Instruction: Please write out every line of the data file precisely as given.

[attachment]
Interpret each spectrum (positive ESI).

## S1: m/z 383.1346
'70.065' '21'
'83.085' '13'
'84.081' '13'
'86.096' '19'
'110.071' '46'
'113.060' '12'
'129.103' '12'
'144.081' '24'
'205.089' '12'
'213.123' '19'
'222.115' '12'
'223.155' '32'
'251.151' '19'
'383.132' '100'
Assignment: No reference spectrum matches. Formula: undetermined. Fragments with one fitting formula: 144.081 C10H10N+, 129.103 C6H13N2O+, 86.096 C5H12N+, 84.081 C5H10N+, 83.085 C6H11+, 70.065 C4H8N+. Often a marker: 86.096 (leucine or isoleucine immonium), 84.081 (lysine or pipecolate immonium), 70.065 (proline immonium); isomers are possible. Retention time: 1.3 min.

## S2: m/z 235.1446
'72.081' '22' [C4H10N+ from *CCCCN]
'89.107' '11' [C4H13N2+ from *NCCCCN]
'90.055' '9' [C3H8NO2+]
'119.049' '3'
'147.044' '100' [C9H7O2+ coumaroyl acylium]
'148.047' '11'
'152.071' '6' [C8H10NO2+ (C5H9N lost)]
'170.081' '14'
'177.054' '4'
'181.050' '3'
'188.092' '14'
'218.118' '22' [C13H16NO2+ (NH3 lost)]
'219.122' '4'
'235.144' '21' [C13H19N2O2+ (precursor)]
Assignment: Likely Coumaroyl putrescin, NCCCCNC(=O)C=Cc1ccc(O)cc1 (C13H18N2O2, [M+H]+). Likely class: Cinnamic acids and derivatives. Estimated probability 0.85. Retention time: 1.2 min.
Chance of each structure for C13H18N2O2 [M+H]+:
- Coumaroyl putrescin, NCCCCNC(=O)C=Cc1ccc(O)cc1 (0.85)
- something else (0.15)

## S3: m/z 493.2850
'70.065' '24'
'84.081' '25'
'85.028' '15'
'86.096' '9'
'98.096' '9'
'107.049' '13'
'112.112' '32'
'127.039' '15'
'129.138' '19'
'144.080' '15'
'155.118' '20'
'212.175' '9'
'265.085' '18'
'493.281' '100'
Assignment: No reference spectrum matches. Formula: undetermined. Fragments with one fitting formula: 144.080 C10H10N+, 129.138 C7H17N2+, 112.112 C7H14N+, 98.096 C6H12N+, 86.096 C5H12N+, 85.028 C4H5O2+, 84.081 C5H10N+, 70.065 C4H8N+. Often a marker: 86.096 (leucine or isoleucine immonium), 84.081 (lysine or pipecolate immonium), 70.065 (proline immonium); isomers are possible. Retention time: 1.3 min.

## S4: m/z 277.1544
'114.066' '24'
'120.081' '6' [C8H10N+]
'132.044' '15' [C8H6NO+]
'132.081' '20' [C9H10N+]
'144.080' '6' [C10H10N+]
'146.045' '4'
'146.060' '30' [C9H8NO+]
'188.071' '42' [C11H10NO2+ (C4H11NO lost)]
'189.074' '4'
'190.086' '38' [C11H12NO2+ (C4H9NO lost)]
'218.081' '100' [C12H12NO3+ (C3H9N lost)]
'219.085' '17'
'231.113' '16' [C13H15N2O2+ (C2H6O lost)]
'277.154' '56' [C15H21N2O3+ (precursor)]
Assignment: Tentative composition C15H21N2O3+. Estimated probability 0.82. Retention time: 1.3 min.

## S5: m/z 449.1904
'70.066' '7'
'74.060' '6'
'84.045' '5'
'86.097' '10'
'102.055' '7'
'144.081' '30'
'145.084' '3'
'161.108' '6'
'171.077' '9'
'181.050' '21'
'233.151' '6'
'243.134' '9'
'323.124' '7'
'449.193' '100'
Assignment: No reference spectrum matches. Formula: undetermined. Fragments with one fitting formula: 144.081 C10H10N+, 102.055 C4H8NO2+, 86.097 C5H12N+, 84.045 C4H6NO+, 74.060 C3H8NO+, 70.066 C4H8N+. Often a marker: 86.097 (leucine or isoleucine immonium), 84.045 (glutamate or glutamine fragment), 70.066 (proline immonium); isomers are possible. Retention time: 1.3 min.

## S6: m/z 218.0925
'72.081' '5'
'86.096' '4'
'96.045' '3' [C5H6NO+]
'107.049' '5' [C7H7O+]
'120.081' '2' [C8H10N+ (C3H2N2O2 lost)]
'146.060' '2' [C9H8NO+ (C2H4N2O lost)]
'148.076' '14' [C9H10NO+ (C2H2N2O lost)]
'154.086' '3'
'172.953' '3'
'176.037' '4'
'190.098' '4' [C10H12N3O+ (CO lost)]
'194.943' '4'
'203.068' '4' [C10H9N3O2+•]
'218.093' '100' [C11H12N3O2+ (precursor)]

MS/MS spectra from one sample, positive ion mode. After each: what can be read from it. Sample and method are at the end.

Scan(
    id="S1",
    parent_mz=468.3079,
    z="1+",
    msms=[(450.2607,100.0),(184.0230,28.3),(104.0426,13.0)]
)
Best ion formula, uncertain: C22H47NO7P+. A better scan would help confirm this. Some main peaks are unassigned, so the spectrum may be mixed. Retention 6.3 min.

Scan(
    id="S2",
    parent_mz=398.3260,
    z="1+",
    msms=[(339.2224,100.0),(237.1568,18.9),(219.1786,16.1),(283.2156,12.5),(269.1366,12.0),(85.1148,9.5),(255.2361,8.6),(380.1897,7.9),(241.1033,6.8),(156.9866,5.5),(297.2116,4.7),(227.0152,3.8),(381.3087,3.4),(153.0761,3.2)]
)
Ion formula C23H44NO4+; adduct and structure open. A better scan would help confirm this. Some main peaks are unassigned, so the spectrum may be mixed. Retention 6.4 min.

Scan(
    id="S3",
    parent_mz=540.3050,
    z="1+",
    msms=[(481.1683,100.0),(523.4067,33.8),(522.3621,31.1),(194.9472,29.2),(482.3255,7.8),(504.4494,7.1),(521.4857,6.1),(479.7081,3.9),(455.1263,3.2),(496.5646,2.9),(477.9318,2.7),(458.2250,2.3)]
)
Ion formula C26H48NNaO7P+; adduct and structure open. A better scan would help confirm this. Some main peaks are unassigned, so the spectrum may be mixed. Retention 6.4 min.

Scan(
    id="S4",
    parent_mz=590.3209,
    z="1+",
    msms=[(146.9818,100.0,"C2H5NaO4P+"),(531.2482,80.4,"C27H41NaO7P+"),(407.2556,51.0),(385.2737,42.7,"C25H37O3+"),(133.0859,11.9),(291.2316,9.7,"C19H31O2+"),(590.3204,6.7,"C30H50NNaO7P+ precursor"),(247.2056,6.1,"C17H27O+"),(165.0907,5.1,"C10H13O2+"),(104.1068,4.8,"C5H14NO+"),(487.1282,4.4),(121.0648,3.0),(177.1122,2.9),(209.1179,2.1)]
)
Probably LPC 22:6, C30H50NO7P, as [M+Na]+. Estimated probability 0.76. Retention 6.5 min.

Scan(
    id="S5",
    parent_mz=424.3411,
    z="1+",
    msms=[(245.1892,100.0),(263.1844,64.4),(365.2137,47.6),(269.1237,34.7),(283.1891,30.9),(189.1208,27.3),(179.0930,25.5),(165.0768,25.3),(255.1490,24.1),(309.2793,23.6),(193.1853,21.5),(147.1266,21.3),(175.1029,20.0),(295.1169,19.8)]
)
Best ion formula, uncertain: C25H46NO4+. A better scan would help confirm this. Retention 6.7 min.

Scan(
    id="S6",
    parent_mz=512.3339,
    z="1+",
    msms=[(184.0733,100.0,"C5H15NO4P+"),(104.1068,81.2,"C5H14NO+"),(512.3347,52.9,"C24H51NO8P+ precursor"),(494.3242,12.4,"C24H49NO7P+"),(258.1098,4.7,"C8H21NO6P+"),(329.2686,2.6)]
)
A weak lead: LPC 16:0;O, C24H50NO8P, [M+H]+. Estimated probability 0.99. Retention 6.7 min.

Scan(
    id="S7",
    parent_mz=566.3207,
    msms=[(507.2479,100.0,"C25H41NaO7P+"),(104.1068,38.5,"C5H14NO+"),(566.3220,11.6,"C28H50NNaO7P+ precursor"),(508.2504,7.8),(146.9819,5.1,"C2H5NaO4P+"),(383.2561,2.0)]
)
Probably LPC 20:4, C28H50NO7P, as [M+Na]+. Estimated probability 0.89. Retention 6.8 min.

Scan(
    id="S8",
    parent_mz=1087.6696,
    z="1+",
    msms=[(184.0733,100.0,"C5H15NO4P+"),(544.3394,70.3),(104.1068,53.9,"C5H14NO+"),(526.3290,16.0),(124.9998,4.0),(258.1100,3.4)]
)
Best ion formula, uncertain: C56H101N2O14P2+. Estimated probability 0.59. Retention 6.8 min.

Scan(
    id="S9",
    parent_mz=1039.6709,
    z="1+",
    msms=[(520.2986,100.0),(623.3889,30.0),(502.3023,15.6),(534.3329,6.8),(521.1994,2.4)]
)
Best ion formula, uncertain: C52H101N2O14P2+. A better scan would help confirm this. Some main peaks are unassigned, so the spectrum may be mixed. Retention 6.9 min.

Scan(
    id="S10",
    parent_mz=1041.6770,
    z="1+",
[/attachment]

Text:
Interpret each spectrum (positive ESI).

## S1: m/z 383.1346
'70.065' '21'
'83.085' '13'
'84.081' '13'
'86.096' '19'
'110.071' '46'
'113.060' '12'
'129.103' '12'
'144.081' '24'
'205.089' '12'
'213.123' '19'
'222.115' '12'
'223.155' '32'
'251.151' '19'
'383.132' '100'
Assignment: No reference spectrum matches. Formula: undetermined. Fragments with one fitting formula: 144.081 C10H10N+, 129.103 C6H13N2O+, 86.096 C5H12N+, 84.081 C5H10N+, 83.085 C6H11+, 70.065 C4H8N+. Often a marker: 86.096 (leucine or isoleucine immonium), 84.081 (lysine or pipecolate immonium), 70.065 (proline immonium); isomers are possible. Retention time: 1.3 min.

## S2: m/z 235.1446
'72.081' '22' [C4H10N+ from *CCCCN]
'89.107' '11' [C4H13N2+ from *NCCCCN]
'90.055' '9' [C3H8NO2+]
'119.049' '3'
'147.044' '100' [C9H7O2+ coumaroyl acylium]
'148.047' '11'
'152.071' '6' [C8H10NO2+ (C5H9N lost)]
'170.081' '14'
'177.054' '4'
'181.050' '3'
'188.092' '14'
'218.118' '22' [C13H16NO2+ (NH3 lost)]
'219.122' '4'
'235.144' '21' [C13H19N2O2+ (precursor)]
Assignment: Likely Coumaroyl putrescin, NCCCCNC(=O)C=Cc1ccc(O)cc1 (C13H18N2O2, [M+H]+). Likely class: Cinnamic acids and derivatives. Estimated probability 0.85. Retention time: 1.2 min.
Chance of each structure for C13H18N2O2 [M+H]+:
- Coumaroyl putrescin, NCCCCNC(=O)C=Cc1ccc(O)cc1 (0.85)
- something else (0.15)

## S3: m/z 493.2850
'70.065' '24'
'84.081' '25'
'85.028' '15'
'86.096' '9'
'98.096' '9'
'107.049' '13'
'112.112' '32'
'127.039' '15'
'129.138' '19'
'144.080' '15'
'155.118' '20'
'212.175' '9'
'265.085' '18'
'493.281' '100'
Assignment: No reference spectrum matches. Formula: undetermined. Fragments with one fitting formula: 144.080 C10H10N+, 129.138 C7H17N2+, 112.112 C7H14N+, 98.096 C6H12N+, 86.096 C5H12N+, 85.028 C4H5O2+, 84.081 C5H10N+, 70.065 C4H8N+. Often a marker: 86.096 (leucine or isoleucine immonium), 84.081 (lysine or pipecolate immonium), 70.065 (proline immonium); isomers are possible. Retention time: 1.3 min.

## S4: m/z 277.1544
'114.066' '24'
'120.081' '6' [C8H10N+]
'132.044' '15' [C8H6NO+]
'132.081' '20' [C9H10N+]
'144.080' '6' [C10H10N+]
'146.045' '4'
'146.060' '30' [C9H8NO+]
'188.071' '42' [C11H10NO2+ (C4H11NO lost)]
'189.074' '4'
'190.086' '38' [C11H12NO2+ (C4H9NO lost)]
'218.081' '100' [C12H12NO3+ (C3H9N lost)]
'219.085' '17'
'231.113' '16' [C13H15N2O2+ (C2H6O lost)]
'277.154' '56' [C15H21N2O3+ (precursor)]
Assignment: Tentative composition C15H21N2O3+. Estimated probability 0.82. Retention time: 1.3 min.

## S5: m/z 449.1904
'70.066' '7'
'74.060' '6'
'84.045' '5'
'86.097' '10'
'102.055' '7'
'144.081' '30'
'145.084' '3'
'161.108' '6'
'171.077' '9'
'181.050' '21'
'233.151' '6'
'243.134' '9'
'323.124' '7'
'449.193' '100'
Assignment: No reference spectrum matches. Formula: undetermined. Fragments with one fitting formula: 144.081 C10H10N+, 102.055 C4H8NO2+, 86.097 C5H12N+, 84.045 C4H6NO+, 74.060 C3H8NO+, 70.066 C4H8N+. Often a marker: 86.097 (leucine or isoleucine immonium), 84.045 (glutamate or glutamine fragment), 70.066 (proline immonium); isomers are possible. Retention time: 1.3 min.

## S6: m/z 218.0925
'72.081' '5'
'86.096' '4'
'96.045' '3' [C5H6NO+]
'107.049' '5' [C7H7O+]
'120.081' '2' [C8H10N+ (C3H2N2O2 lost)]
'146.060' '2' [C9H8NO+ (C2H4N2O lost)]
'148.076' '14' [C9H10NO+ (C2H2N2O lost)]
'154.086' '3'
'172.953' '3'
'176.037' '4'
'190.098' '4' [C10H12N3O+ (CO lost)]
'194.943' '4'
'203.068' '4' [C10H9N3O2+•]
'218.093' '100' [C11H12N3O2+ (precursor)]

MS/MS spectra from one sample, positive ion mode. After each: what can be read from it. Sample and method are at the end.

Scan(
    id="S1",
    parent_mz=468.3079,
    z="1+",
    msms=[(450.2607,100.0),(184.0230,28.3),(104.0426,13.0)]
)
Best ion formula, uncertain: C22H47NO7P+. A better scan would help confirm this. Some main peaks are unassigned, so the spectrum may be mixed. Retention 6.3 min.

Scan(
    id="S2",
    parent_mz=398.3260,
    z="1+",
    msms=[(339.2224,100.0),(237.1568,18.9),(219.1786,16.1),(283.2156,12.5),(269.1366,12.0),(85.1148,9.5),(255.2361,8.6),(380.1897,7.9),(241.1033,6.8),(156.9866,5.5),(297.2116,4.7),(227.0152,3.8),(381.3087,3.4),(153.0761,3.2)]
)
Ion formula C23H44NO4+; adduct and structure open. A better scan would help confirm this. Some main peaks are unassigned, so the spectrum may be mixed. Retention 6.4 min.

Scan(
    id="S3",
    parent_mz=540.3050,
    z="1+",
    msms=[(481.1683,100.0),(523.4067,33.8),(522.3621,31.1),(194.9472,29.2),(482.3255,7.8),(504.4494,7.1),(521.4857,6.1),(479.7081,3.9),(455.1263,3.2),(496.5646,2.9),(477.9318,2.7),(458.2250,2.3)]
)
Ion formula C26H48NNaO7P+; adduct and structure open. A better scan would help confirm this. Some main peaks are unassigned, so the spectrum may be mixed. Retention 6.4 min.

Scan(
    id="S4",
    parent_mz=590.3209,
    z="1+",
    msms=[(146.9818,100.0,"C2H5NaO4P+"),(531.2482,80.4,"C27H41NaO7P+"),(407.2556,51.0),(385.2737,42.7,"C25H37O3+"),(133.0859,11.9),(291.2316,9.7,"C19H31O2+"),(590.3204,6.7,"C30H50NNaO7P+ precursor"),(247.2056,6.1,"C17H27O+"),(165.0907,5.1,"C10H13O2+"),(104.1068,4.8,"C5H14NO+"),(487.1282,4.4),(121.0648,3.0),(177.1122,2.9),(209.1179,2.1)]
)
Probably LPC 22:6, C30H50NO7P, as [M+Na]+. Estimated probability 0.76. Retention 6.5 min.

Scan(
    id="S5",
    parent_mz=424.3411,
    z="1+",
    msms=[(245.1892,100.0),(263.1844,64.4),(365.2137,47.6),(269.1237,34.7),(283.1891,30.9),(189.1208,27.3),(179.0930,25.5),(165.0768,25.3),(255.1490,24.1),(309.2793,23.6),(193.1853,21.5),(147.1266,21.3),(175.1029,20.0),(295.1169,19.8)]
)
Best ion formula, uncertain: C25H46NO4+. A better scan would help confirm this. Retention 6.7 min.

Scan(
    id="S6",
    parent_mz=512.3339,
    z="1+",
    msms=[(184.0733,100.0,"C5H15NO4P+"),(104.1068,81.2,"C5H14NO+"),(512.3347,52.9,"C24H51NO8P+ precursor"),(494.3242,12.4,"C24H49NO7P+"),(258.1098,4.7,"C8H21NO6P+"),(329.2686,2.6)]
)
A weak lead: LPC 16:0;O, C24H50NO8P, [M+H]+. Estimated probability 0.99. Retention 6.7 min.

Scan(
    id="S7",
    parent_mz=566.3207,
    msms=[(507.2479,100.0,"C25H41NaO7P+"),(104.1068,38.5,"C5H14NO+"),(566.3220,11.6,"C28H50NNaO7P+ precursor"),(508.2504,7.8),(146.9819,5.1,"C2H5NaO4P+"),(383.2561,2.0)]
)
Probably LPC 20:4, C28H50NO7P, as [M+Na]+. Estimated probability 0.89. Retention 6.8 min.

Scan(
    id="S8",
    parent_mz=1087.6696,
    z="1+",
    msms=[(184.0733,100.0,"C5H15NO4P+"),(544.3394,70.3),(104.1068,53.9,"C5H14NO+"),(526.3290,16.0),(124.9998,4.0),(258.1100,3.4)]
)
Best ion formula, uncertain: C56H101N2O14P2+. Estimated probability 0.59. Retention 6.8 min.

Scan(
    id="S9",
    parent_mz=1039.6709,
    z="1+",
    msms=[(520.2986,100.0),(623.3889,30.0),(502.3023,15.6),(534.3329,6.8),(521.1994,2.4)]
)
Best ion formula, uncertain: C52H101N2O14P2+. A better scan would help confirm this. Some main peaks are unassigned, so the spectrum may be mixed. Retention 6.9 min.

Scan(
    id="S10",
    parent_mz=1041.6770,
    z="1+",